Hospital deaths spike in July
New study shows 'July Effect' is real, and that patients should practice caution while accepting medical care in that month or over the weekend.
Fri, Jul 16, 2010 at 06:09 PM
If you've ever been unlucky enough to seek hospital care on the weekend, you might have noticed your care was more frazzled. Health care workers have noted for years that the same is true for care given in July. Now, two new studies show that there are statistical facts to support this theory. Msnbc.com reports on the “July Effect,” which shows it is statistically more dangerous to seek hospital care during the month of July. Further, it is more dangerous to be admitted to the ICU on a weekend.
A recent study from the University of California, Davis, shows that fatal medication errors rose 10 percent in July at teaching hospitals in the United States. Around 1.7 million potentially deadly infections occur each year in U.S. hospitals, but many deaths happen in July.
David P. Phillips is the sociology professor who led the study. As he told Msnbc.com, “The best available explanation was that this increase was associated with changes associated with the new residents.” In other words, the deaths are most likely due to inexperience. Phillips looked at more than 62 million U.S. death certificates from 1979 to 2006. Only in July did deaths go up.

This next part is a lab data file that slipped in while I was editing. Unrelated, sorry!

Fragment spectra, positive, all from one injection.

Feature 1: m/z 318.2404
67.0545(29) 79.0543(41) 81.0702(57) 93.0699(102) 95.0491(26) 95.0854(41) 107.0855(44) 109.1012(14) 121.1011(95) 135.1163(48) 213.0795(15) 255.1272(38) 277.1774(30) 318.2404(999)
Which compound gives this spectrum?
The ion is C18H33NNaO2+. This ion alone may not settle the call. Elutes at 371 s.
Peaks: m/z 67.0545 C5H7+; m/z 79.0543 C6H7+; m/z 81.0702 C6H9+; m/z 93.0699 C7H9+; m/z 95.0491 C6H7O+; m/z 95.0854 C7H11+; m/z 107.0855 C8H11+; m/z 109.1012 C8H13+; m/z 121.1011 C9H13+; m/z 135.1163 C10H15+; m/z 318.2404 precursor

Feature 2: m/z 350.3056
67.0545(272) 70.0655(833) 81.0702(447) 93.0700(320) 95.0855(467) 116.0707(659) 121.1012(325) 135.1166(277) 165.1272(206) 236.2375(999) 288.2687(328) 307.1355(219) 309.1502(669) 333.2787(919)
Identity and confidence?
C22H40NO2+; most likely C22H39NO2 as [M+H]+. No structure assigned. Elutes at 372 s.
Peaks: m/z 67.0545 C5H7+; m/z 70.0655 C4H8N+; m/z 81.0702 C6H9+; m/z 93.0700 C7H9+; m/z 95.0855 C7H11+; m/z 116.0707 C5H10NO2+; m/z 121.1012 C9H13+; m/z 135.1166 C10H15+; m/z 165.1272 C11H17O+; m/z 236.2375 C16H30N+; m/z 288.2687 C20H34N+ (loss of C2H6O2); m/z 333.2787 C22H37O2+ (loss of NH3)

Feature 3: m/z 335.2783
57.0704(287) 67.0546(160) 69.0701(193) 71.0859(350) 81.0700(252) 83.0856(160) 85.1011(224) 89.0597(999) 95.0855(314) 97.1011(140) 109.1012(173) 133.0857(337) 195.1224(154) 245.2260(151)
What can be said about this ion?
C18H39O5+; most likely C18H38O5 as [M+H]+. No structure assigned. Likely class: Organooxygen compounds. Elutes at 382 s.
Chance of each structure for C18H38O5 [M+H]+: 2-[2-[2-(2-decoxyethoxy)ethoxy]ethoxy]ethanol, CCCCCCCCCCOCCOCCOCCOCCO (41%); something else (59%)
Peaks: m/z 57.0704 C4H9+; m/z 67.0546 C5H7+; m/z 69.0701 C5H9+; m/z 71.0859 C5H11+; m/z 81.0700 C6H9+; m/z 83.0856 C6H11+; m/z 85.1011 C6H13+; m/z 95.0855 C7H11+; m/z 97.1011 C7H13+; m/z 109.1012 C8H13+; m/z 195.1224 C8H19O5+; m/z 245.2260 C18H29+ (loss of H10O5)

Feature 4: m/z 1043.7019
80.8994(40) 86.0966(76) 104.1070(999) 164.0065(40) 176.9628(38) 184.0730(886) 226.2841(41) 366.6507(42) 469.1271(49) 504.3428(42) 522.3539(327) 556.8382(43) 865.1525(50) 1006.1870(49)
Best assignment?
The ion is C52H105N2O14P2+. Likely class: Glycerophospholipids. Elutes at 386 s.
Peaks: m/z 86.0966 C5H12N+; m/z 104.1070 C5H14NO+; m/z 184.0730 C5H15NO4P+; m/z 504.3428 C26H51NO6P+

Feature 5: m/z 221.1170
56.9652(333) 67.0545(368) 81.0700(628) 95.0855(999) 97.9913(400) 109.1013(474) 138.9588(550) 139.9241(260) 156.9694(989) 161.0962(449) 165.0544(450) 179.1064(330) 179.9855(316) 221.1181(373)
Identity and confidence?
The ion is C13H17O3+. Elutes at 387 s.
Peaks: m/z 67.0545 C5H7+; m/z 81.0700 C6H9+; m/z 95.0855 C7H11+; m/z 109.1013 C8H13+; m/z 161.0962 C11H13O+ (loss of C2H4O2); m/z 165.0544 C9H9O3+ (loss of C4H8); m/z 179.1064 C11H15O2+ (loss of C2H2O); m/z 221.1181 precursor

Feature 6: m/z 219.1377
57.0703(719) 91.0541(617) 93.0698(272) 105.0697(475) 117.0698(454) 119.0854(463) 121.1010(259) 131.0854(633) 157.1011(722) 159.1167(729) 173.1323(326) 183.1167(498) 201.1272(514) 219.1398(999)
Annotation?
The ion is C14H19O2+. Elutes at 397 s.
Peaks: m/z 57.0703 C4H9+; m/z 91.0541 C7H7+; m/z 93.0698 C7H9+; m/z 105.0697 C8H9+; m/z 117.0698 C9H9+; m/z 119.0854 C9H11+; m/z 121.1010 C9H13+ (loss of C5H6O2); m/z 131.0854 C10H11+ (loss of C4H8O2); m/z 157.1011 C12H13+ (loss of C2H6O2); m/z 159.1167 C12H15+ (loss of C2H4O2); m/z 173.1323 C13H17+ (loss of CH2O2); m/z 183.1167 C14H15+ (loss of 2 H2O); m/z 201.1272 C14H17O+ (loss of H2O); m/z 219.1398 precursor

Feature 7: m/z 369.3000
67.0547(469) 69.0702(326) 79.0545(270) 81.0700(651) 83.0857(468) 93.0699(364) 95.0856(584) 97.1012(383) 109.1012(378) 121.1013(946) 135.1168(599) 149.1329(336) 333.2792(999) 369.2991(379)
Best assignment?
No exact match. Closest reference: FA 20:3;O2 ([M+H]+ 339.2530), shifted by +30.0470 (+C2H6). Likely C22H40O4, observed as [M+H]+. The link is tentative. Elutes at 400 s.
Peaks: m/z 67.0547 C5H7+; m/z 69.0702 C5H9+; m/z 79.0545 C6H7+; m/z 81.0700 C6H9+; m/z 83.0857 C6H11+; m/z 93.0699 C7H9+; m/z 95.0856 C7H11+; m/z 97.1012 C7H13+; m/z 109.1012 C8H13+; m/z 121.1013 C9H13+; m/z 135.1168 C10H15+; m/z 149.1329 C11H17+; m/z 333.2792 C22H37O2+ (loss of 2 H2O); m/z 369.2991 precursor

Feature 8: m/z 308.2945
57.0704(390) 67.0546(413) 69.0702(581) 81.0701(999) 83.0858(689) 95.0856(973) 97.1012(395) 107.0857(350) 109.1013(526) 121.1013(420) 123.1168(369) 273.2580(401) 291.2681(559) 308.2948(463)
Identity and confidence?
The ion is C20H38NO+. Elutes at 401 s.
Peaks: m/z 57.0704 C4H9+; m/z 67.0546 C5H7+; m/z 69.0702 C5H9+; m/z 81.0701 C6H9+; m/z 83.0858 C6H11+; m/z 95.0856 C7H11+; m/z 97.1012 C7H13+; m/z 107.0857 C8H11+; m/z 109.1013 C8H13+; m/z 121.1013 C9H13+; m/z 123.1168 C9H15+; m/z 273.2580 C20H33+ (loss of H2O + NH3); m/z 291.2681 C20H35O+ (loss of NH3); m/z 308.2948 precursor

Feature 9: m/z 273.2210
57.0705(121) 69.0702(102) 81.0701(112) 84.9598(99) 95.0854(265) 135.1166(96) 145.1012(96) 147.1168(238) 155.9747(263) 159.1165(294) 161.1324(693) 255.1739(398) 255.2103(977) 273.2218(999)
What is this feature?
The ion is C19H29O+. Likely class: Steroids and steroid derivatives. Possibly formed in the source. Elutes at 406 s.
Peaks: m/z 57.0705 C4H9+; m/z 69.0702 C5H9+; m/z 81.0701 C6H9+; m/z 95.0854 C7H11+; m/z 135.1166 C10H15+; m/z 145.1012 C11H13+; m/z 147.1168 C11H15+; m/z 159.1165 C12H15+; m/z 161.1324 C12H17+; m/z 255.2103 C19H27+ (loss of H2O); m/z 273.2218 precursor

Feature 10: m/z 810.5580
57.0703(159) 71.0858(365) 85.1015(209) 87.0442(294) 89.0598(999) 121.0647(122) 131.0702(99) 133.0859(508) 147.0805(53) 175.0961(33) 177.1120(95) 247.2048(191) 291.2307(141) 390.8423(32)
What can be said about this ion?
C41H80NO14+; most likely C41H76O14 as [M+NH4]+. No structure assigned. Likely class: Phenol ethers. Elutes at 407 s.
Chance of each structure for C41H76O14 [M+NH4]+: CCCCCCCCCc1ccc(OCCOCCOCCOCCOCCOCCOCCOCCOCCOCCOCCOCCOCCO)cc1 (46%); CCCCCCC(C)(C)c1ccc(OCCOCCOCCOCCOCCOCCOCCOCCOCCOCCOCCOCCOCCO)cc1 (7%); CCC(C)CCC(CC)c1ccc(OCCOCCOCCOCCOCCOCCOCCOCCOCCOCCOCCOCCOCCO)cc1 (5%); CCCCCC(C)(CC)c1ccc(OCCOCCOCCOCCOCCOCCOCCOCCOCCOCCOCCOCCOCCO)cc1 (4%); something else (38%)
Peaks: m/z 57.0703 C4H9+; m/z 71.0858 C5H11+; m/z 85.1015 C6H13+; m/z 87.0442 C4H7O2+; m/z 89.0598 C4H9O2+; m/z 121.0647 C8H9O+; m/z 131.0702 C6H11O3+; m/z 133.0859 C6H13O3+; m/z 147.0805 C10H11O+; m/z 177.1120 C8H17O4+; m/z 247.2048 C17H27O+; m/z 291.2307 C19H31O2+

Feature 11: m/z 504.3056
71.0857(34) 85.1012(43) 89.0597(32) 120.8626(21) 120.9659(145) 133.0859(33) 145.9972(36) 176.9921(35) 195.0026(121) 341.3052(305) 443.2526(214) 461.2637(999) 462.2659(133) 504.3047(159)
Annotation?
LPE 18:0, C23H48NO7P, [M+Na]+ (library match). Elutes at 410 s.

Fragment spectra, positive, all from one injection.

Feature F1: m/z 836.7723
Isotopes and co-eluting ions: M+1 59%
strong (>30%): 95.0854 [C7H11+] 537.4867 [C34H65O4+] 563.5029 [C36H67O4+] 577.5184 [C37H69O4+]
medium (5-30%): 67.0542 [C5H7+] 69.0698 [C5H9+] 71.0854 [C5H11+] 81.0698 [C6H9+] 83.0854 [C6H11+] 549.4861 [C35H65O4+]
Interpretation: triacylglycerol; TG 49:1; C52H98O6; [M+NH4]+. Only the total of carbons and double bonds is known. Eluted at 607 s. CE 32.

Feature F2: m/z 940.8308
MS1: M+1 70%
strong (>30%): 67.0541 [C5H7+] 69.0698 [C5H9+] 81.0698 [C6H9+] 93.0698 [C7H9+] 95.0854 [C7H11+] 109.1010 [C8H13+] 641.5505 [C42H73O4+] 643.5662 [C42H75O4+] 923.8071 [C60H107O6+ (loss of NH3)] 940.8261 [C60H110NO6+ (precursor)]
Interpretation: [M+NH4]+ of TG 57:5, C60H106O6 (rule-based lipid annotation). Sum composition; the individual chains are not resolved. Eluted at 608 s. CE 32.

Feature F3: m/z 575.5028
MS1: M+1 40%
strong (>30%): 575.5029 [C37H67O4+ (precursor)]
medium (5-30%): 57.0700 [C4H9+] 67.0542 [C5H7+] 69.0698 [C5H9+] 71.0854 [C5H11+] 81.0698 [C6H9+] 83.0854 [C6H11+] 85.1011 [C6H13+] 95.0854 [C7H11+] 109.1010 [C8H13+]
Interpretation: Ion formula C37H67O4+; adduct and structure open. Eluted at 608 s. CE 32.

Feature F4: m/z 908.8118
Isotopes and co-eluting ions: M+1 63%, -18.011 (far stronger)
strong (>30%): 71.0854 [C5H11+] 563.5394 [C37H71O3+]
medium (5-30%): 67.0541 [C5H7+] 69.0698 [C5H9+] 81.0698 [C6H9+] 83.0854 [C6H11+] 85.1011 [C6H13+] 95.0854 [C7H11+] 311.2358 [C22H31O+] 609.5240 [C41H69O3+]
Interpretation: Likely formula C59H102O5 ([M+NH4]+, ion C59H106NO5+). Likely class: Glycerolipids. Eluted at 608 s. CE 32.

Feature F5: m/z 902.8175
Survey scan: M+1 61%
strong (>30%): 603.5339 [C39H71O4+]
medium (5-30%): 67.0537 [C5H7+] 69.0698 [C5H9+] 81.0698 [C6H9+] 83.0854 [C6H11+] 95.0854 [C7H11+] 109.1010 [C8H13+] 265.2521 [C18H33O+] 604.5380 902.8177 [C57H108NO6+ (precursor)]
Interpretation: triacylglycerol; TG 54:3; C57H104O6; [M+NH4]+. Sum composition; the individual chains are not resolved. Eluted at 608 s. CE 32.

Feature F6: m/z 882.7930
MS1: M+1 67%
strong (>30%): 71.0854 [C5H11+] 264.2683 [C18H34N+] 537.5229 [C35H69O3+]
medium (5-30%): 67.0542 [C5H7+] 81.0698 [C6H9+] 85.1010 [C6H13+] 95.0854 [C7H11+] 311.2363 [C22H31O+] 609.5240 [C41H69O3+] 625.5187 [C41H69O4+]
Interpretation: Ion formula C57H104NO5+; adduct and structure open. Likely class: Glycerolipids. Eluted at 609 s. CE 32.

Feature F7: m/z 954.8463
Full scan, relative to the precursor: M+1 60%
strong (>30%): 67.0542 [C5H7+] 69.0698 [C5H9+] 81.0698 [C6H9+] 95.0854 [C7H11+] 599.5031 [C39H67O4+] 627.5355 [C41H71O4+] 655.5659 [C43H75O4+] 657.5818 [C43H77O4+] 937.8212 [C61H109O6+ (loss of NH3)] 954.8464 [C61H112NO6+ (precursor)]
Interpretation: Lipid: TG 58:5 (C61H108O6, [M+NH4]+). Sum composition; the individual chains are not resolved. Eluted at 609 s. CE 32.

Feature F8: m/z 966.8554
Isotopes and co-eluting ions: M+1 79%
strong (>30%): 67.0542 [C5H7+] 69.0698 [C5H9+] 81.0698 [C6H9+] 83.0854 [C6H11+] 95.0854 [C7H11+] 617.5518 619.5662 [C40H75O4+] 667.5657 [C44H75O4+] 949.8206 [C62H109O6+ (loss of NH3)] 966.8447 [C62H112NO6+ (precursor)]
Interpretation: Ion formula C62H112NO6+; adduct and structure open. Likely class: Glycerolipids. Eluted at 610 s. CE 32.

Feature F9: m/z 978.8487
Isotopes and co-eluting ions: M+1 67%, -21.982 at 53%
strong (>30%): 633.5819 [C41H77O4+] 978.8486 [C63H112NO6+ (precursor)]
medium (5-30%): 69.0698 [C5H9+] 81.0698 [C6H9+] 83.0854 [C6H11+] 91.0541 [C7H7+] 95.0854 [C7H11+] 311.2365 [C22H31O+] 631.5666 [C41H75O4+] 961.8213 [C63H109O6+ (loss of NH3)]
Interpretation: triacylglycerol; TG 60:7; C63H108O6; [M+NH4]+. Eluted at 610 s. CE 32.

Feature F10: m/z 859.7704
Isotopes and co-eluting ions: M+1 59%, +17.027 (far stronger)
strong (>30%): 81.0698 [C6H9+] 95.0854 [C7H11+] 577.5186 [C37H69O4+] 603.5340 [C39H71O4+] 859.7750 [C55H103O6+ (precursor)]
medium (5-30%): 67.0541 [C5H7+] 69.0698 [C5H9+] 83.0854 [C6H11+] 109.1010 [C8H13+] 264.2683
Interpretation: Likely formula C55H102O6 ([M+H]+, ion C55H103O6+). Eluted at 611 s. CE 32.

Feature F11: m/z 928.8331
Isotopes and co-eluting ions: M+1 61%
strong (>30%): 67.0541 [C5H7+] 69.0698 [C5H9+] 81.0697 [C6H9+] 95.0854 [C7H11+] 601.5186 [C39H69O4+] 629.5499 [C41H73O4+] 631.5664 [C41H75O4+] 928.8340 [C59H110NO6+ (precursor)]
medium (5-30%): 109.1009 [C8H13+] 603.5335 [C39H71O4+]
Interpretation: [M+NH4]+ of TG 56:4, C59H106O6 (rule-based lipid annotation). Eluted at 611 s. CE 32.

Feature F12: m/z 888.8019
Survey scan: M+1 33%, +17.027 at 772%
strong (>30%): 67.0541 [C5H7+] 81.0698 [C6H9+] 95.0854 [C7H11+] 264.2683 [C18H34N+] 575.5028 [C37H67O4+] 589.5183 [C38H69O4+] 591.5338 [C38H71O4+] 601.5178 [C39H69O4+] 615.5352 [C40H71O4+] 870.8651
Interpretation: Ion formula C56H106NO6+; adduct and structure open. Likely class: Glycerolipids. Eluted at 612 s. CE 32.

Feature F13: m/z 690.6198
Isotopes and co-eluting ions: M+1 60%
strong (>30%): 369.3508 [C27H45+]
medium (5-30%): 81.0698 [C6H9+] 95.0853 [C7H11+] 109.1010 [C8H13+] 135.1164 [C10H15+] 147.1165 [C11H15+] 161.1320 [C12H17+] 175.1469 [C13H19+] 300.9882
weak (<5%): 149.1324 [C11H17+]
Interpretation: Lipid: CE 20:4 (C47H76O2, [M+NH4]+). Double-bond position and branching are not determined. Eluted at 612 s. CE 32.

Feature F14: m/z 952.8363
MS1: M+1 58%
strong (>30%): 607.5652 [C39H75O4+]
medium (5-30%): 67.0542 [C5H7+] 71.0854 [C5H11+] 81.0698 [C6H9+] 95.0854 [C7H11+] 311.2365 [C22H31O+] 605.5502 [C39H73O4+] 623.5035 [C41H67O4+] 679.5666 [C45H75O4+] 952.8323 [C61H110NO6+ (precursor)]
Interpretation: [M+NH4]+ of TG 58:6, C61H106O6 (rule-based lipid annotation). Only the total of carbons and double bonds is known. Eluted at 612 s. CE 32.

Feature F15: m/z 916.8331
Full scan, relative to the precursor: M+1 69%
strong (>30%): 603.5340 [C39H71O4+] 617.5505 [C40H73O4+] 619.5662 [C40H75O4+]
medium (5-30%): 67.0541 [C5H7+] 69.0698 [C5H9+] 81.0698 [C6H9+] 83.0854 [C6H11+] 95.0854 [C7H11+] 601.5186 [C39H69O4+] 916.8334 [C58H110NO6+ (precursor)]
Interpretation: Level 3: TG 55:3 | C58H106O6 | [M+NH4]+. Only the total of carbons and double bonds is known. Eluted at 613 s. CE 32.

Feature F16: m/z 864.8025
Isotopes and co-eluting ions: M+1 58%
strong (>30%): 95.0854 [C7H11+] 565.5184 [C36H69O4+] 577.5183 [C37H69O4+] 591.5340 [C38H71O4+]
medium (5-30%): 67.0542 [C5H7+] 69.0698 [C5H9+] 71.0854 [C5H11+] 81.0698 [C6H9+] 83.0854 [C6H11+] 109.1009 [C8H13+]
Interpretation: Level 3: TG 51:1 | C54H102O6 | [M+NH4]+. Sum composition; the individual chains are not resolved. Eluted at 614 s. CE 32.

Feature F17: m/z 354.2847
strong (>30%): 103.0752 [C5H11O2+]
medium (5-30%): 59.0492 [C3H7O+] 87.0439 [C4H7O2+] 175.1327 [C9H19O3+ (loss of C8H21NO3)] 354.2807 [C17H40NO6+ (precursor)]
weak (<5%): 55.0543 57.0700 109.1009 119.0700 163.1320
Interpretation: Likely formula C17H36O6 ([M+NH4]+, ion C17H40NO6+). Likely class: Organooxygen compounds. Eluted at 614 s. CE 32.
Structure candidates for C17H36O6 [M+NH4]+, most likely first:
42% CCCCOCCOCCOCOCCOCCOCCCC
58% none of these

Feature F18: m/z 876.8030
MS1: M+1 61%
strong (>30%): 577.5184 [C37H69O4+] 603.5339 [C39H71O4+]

Another study shows hospitals operate on the weekend “like they are a 7/11,” leading to a jump in weekend deaths in the ICU. Dr. Paul E. Marik is an internist who helped conduct the study. He points out that the reason is obvious — people can’t plan when they get sick, so it is off to the hospital on weekends. But as he told Msnbc.com, “scant off-hours staffing and other administrative problems — including low doctor-to-patient ratios and difficulty obtaining necessary tests and therapies — likely contribute to the increased weekend deaths in the ICU.”
So what to do, other than try not to get sick in July or the weekends? Experts suggest that we be vigilant with our treatment, ask questions of new doctors, and to understand exactly what is being prescribed and why. Don’t delay treatment. If you fall off your bike on a Sunday afternoon, go in and treat the situation like its Monday morning. And just try not to get sick in July.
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